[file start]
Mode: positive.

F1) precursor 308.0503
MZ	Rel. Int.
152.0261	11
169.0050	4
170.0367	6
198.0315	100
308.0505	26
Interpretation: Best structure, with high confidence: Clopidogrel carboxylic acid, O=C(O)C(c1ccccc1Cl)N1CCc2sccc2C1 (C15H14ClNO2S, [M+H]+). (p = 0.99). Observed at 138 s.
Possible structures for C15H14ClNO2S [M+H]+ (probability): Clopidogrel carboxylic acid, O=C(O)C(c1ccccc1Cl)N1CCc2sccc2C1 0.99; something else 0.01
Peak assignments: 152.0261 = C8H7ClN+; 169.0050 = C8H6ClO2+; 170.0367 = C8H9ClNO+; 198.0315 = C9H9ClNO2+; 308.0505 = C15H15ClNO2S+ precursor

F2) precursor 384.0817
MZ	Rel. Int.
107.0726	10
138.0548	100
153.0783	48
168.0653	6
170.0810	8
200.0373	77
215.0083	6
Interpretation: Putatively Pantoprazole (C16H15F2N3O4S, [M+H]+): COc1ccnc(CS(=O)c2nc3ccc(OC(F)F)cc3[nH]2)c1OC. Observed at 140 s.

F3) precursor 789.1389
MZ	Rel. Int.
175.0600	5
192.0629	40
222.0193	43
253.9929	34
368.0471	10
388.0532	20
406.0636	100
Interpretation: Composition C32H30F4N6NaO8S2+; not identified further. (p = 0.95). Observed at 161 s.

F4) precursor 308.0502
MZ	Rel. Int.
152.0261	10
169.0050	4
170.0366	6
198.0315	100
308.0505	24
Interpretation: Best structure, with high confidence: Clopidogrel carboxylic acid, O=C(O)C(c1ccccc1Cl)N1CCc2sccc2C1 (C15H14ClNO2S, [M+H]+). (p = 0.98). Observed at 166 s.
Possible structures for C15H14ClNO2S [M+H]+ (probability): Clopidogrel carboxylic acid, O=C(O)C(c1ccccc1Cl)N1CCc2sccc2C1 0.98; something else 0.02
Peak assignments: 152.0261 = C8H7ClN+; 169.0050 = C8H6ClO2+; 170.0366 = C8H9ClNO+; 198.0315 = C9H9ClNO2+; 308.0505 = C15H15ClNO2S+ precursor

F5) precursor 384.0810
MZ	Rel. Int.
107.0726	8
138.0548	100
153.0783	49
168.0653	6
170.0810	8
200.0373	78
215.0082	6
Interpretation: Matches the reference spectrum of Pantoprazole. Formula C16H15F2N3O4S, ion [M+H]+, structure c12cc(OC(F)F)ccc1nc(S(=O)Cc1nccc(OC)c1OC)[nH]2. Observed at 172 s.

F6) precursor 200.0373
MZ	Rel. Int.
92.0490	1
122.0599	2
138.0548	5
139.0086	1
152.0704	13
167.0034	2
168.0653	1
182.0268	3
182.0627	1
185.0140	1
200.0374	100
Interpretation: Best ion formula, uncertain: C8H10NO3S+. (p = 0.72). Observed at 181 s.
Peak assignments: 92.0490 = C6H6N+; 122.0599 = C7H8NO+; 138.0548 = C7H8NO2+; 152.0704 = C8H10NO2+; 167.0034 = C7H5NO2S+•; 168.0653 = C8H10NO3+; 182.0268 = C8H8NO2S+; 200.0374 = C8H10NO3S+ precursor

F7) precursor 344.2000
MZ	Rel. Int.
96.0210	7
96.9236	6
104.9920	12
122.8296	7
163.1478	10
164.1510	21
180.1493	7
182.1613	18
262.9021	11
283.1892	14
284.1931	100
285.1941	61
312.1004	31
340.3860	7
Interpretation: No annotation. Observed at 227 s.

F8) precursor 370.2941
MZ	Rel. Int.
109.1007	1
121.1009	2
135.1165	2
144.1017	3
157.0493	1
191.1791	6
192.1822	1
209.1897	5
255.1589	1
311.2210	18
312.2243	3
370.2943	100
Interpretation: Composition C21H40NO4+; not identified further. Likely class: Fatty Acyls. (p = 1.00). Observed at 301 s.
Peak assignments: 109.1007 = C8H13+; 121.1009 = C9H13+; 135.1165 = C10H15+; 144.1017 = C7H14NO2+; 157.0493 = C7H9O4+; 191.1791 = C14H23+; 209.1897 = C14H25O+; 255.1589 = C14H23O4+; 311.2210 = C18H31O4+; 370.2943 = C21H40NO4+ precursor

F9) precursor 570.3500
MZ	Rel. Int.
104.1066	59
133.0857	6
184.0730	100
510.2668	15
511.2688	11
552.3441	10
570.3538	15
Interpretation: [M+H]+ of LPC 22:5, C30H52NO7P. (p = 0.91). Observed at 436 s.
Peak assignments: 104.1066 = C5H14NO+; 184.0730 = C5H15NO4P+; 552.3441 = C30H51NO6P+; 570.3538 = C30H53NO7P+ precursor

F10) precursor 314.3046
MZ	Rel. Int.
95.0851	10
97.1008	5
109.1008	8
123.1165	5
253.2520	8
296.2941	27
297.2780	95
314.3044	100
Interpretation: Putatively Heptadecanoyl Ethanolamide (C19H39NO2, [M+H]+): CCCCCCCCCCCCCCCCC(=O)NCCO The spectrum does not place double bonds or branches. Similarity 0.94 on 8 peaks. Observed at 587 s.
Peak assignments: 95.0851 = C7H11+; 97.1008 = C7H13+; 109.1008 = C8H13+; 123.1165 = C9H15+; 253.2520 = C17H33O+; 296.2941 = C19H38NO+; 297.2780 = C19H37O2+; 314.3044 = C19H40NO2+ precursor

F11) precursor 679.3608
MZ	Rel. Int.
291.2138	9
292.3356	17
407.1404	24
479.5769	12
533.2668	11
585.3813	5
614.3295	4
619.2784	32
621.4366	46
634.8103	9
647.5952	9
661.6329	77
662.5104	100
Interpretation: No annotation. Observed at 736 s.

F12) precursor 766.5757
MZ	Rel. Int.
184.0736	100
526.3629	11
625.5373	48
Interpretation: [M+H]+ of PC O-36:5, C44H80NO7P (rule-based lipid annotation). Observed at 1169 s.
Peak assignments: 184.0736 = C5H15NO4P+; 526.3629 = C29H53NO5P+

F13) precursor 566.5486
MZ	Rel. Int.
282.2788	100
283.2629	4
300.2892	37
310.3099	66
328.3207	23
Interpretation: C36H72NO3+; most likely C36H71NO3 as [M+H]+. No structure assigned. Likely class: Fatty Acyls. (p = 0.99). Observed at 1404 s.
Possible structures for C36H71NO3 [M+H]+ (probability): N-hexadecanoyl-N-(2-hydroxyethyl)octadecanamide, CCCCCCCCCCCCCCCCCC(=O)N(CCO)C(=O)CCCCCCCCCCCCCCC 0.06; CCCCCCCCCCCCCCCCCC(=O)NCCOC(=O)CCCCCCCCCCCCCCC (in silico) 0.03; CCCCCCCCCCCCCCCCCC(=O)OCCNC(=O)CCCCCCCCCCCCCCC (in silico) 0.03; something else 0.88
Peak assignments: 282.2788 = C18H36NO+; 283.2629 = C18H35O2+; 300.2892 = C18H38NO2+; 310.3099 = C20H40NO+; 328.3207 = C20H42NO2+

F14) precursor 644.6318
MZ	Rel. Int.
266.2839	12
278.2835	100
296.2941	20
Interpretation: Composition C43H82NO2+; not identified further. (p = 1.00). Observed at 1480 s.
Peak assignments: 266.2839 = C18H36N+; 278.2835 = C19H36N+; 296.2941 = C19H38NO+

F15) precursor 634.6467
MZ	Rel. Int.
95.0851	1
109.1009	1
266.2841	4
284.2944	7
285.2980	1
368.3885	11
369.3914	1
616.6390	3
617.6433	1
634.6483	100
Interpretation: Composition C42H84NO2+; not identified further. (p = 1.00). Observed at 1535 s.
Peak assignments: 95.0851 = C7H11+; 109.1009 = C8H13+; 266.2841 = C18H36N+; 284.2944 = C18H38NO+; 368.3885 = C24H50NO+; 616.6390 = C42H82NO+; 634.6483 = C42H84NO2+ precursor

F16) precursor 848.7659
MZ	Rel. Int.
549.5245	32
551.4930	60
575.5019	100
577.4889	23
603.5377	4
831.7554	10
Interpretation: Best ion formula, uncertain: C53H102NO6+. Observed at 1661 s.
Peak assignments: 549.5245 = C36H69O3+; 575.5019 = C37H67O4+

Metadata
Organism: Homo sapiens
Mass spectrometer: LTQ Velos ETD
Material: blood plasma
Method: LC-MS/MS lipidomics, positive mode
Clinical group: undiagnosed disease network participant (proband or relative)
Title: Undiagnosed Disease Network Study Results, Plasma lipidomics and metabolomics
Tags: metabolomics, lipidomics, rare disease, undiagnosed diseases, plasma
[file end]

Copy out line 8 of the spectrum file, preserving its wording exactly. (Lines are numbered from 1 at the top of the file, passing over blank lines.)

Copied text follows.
308.0505	26